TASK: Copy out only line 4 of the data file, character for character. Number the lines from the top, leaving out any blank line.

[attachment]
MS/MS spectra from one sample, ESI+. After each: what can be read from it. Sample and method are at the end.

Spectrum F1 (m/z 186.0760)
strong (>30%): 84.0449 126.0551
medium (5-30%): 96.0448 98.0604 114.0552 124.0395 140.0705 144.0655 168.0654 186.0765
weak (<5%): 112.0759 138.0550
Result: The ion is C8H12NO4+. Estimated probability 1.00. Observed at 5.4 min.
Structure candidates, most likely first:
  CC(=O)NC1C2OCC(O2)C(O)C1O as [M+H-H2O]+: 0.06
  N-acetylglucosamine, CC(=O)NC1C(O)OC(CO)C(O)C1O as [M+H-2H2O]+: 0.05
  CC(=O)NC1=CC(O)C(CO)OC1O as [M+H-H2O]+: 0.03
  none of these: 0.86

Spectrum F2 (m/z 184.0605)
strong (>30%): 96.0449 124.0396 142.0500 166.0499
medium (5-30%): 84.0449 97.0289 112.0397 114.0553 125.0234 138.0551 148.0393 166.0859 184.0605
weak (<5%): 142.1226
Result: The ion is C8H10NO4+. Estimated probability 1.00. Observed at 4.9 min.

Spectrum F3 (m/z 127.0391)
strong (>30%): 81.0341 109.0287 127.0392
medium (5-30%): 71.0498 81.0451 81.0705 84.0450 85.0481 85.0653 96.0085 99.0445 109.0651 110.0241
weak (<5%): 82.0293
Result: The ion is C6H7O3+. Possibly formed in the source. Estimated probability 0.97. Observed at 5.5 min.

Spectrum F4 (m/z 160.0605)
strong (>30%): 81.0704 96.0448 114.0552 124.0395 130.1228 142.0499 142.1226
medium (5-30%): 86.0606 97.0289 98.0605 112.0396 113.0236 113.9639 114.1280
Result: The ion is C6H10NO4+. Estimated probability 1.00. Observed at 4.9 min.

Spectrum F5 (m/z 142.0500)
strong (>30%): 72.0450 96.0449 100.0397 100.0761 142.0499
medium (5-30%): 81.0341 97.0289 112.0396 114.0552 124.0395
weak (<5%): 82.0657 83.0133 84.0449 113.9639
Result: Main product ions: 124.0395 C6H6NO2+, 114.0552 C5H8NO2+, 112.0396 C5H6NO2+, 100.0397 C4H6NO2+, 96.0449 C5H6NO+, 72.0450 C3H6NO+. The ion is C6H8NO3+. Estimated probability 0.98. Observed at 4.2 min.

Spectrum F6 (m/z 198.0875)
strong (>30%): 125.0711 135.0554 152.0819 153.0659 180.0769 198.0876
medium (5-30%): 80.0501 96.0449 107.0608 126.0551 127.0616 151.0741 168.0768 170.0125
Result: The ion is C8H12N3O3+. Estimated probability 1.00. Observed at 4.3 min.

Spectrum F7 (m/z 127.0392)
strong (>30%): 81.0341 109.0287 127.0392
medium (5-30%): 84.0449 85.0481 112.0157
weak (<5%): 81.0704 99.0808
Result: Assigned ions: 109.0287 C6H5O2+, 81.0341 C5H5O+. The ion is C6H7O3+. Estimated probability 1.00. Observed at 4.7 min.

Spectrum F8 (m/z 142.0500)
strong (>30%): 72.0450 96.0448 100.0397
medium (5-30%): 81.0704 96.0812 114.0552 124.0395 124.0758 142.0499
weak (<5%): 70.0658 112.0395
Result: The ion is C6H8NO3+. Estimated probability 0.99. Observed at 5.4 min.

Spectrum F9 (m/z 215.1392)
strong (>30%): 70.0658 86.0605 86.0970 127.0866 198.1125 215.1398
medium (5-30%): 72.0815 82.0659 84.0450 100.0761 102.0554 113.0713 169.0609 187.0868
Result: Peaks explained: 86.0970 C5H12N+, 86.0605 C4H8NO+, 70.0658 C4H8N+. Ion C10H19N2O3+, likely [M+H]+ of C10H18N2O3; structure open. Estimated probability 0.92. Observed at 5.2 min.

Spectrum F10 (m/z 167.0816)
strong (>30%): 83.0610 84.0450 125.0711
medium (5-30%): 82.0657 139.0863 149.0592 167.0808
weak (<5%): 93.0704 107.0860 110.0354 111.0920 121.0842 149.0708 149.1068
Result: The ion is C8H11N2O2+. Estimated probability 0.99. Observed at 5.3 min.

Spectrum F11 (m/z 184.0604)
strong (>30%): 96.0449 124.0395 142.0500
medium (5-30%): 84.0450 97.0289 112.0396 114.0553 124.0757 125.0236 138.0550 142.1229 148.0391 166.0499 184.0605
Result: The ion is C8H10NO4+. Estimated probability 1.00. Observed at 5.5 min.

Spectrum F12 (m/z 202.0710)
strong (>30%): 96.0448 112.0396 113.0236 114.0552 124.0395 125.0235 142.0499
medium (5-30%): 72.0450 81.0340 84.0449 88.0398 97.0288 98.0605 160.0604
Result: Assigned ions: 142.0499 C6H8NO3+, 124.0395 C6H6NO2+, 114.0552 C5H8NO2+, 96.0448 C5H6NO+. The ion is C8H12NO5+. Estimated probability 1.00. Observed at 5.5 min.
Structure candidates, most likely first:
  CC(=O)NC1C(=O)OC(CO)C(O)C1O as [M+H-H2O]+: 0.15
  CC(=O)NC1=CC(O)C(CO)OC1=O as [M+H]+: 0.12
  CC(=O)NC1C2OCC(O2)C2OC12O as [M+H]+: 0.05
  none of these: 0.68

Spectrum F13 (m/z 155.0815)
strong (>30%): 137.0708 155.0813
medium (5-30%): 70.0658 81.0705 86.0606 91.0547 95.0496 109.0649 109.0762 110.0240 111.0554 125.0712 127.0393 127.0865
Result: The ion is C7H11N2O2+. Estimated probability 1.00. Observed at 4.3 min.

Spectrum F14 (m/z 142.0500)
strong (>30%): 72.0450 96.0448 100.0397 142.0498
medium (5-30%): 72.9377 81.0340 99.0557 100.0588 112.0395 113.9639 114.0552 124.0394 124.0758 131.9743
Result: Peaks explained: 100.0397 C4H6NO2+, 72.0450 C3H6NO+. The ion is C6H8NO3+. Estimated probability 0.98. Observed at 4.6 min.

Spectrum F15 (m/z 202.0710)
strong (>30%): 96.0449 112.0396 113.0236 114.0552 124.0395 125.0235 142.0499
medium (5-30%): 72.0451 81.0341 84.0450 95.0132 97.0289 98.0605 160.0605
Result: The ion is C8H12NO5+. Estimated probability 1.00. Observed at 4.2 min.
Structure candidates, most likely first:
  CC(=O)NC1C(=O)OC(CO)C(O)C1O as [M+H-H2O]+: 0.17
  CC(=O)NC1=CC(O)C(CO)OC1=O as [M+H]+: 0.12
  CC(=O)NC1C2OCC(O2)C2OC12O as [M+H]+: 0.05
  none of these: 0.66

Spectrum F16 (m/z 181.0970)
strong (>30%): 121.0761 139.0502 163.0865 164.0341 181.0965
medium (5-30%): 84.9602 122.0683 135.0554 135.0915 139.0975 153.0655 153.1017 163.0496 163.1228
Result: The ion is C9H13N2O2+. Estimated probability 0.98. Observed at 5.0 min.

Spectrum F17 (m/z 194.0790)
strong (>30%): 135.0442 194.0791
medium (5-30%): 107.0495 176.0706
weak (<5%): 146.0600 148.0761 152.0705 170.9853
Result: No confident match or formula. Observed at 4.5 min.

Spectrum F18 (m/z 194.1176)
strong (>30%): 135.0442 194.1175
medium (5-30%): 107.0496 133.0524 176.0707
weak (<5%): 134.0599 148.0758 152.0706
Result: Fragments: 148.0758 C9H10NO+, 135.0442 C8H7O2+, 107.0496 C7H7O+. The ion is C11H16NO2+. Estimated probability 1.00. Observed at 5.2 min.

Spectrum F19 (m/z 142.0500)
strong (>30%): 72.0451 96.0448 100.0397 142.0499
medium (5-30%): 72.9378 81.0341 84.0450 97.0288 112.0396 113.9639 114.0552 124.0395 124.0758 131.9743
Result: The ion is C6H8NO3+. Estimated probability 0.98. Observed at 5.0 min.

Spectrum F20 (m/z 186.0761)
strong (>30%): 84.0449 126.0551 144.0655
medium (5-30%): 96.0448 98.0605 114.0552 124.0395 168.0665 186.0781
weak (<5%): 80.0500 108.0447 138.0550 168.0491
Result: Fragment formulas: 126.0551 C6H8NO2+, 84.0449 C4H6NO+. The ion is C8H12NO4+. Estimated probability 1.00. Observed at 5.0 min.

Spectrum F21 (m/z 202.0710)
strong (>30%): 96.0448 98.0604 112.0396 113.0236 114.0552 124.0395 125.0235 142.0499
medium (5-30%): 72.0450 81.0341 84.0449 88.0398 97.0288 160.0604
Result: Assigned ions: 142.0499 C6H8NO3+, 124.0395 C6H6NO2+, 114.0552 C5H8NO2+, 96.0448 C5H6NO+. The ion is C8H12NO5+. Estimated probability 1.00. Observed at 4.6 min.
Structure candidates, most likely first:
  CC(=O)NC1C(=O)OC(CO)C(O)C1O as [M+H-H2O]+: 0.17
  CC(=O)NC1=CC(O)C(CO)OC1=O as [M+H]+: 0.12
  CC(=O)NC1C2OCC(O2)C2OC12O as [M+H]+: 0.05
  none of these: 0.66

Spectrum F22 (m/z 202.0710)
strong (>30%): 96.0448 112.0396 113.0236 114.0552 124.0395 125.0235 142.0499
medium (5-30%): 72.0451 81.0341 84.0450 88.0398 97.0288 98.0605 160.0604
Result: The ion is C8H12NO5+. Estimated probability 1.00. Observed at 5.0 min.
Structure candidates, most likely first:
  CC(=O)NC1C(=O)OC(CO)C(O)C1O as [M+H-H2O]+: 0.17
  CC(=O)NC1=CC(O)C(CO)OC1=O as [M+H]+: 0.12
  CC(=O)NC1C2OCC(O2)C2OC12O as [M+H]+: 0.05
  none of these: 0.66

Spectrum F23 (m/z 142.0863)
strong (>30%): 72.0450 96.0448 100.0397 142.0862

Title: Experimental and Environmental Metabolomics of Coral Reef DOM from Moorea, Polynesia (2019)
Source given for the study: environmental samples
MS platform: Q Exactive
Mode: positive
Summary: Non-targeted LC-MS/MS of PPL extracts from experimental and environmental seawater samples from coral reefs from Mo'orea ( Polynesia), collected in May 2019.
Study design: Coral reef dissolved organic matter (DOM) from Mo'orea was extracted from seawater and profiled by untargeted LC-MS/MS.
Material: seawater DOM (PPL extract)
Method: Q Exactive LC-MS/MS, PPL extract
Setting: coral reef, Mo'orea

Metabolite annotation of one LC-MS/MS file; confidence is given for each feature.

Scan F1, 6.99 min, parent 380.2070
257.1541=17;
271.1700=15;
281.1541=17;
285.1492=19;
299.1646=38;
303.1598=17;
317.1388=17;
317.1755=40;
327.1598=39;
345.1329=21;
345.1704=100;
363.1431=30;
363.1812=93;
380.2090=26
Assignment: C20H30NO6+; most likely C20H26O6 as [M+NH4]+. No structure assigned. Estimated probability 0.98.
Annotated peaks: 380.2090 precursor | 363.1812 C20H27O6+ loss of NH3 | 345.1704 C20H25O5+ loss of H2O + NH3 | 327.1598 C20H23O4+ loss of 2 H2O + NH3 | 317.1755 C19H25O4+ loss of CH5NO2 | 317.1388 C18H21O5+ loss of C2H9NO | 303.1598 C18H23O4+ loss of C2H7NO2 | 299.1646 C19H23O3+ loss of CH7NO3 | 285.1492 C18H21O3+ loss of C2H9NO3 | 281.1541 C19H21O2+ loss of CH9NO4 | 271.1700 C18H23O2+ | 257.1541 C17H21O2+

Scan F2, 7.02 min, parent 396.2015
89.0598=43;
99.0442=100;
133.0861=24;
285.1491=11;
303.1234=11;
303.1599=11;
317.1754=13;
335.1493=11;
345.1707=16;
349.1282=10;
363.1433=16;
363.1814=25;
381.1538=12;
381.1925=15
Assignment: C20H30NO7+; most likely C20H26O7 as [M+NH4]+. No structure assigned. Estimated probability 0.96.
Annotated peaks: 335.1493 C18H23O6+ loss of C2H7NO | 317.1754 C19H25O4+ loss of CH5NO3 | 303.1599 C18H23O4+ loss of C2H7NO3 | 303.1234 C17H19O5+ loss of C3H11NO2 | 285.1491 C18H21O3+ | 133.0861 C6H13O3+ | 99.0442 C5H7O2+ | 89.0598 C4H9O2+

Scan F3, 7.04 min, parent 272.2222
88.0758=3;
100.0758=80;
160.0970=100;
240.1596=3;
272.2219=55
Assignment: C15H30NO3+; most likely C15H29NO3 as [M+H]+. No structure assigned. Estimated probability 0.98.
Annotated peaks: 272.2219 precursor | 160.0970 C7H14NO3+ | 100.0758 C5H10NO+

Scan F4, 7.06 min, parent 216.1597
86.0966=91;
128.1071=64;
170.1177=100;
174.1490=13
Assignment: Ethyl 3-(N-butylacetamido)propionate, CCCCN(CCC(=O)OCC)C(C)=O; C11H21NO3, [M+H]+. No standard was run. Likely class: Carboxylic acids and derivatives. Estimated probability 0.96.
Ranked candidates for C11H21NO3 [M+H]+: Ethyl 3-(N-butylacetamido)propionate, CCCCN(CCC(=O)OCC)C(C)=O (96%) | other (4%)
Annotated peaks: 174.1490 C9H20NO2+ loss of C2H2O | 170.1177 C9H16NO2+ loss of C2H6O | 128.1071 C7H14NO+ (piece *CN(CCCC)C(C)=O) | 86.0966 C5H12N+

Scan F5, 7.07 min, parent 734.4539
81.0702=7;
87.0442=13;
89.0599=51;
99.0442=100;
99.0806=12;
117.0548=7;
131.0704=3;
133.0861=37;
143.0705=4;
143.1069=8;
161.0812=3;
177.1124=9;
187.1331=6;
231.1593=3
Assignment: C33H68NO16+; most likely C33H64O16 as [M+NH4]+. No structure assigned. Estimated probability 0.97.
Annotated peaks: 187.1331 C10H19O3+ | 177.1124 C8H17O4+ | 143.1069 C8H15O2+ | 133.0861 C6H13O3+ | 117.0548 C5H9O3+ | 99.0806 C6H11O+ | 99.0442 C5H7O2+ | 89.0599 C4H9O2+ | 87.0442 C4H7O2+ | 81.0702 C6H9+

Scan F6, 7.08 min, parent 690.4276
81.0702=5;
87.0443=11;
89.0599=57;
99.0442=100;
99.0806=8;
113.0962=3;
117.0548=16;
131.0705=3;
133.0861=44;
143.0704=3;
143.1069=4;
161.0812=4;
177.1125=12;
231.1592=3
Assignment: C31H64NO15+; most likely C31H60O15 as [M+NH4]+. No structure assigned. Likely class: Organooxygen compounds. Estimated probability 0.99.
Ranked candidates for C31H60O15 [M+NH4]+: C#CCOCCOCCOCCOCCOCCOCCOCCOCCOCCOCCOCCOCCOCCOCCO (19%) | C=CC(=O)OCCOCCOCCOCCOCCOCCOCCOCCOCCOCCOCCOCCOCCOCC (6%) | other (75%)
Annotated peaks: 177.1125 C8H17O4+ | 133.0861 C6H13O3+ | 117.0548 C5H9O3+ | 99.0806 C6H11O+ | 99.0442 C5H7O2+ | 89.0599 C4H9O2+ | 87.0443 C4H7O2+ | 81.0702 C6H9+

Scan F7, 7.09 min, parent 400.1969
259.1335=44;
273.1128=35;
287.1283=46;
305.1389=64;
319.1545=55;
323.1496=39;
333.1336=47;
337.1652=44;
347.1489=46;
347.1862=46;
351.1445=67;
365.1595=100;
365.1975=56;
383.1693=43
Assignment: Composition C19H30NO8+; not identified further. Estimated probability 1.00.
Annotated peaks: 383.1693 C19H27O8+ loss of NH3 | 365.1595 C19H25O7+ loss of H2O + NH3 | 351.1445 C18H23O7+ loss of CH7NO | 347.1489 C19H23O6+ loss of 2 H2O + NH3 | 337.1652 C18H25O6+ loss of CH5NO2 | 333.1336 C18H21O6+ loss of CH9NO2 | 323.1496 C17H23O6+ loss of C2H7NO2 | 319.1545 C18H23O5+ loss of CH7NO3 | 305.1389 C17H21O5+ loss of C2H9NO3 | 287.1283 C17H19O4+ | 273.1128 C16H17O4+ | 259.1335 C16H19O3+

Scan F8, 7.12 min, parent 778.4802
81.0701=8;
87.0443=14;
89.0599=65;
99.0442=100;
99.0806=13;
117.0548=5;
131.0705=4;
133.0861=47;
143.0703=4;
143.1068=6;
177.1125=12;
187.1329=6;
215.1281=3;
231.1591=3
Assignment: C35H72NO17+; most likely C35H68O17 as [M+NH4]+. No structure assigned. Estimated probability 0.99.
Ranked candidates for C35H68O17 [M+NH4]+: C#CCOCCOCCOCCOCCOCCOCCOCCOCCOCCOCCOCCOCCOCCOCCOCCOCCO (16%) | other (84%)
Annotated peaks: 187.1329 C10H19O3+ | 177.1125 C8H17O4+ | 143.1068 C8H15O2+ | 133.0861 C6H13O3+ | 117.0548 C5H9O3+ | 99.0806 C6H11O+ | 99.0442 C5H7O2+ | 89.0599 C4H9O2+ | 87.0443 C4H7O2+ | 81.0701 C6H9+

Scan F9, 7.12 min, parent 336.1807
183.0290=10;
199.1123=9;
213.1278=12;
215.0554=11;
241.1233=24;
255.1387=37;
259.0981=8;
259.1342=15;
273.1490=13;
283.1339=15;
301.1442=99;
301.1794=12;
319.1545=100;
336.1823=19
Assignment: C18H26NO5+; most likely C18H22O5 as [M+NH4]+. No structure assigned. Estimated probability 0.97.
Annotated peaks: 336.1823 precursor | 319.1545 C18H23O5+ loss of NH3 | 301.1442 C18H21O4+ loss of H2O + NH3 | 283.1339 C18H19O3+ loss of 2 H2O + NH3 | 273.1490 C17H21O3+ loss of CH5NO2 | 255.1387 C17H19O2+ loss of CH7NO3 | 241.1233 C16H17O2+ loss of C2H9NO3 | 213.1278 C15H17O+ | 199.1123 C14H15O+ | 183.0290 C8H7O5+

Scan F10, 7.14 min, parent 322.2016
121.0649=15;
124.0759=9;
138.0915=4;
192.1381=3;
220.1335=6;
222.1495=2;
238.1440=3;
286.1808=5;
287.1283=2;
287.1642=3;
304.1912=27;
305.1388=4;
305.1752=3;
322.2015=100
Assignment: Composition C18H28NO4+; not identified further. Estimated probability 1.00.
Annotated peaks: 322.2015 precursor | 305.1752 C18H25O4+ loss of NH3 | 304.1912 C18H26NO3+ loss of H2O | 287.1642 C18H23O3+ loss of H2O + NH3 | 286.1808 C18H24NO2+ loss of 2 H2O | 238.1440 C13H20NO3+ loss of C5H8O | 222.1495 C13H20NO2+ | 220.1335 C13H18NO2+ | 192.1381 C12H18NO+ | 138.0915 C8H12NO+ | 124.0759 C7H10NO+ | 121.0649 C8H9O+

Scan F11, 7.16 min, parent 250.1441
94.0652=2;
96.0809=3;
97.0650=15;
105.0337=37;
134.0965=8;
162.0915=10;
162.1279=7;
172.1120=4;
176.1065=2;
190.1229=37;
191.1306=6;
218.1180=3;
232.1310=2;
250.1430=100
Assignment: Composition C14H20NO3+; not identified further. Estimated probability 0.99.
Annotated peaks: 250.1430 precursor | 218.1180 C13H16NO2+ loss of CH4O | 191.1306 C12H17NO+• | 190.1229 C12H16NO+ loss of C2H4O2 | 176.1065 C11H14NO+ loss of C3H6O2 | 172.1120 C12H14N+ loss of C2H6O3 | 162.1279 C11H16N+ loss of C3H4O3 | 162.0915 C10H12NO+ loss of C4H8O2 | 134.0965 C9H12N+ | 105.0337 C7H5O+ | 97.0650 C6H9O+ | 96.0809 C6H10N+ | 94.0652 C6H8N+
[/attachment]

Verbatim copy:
medium (5-30%): 96.0448 98.0604 114.0552 124.0395 140.0705 144.0655 168.0654 186.0765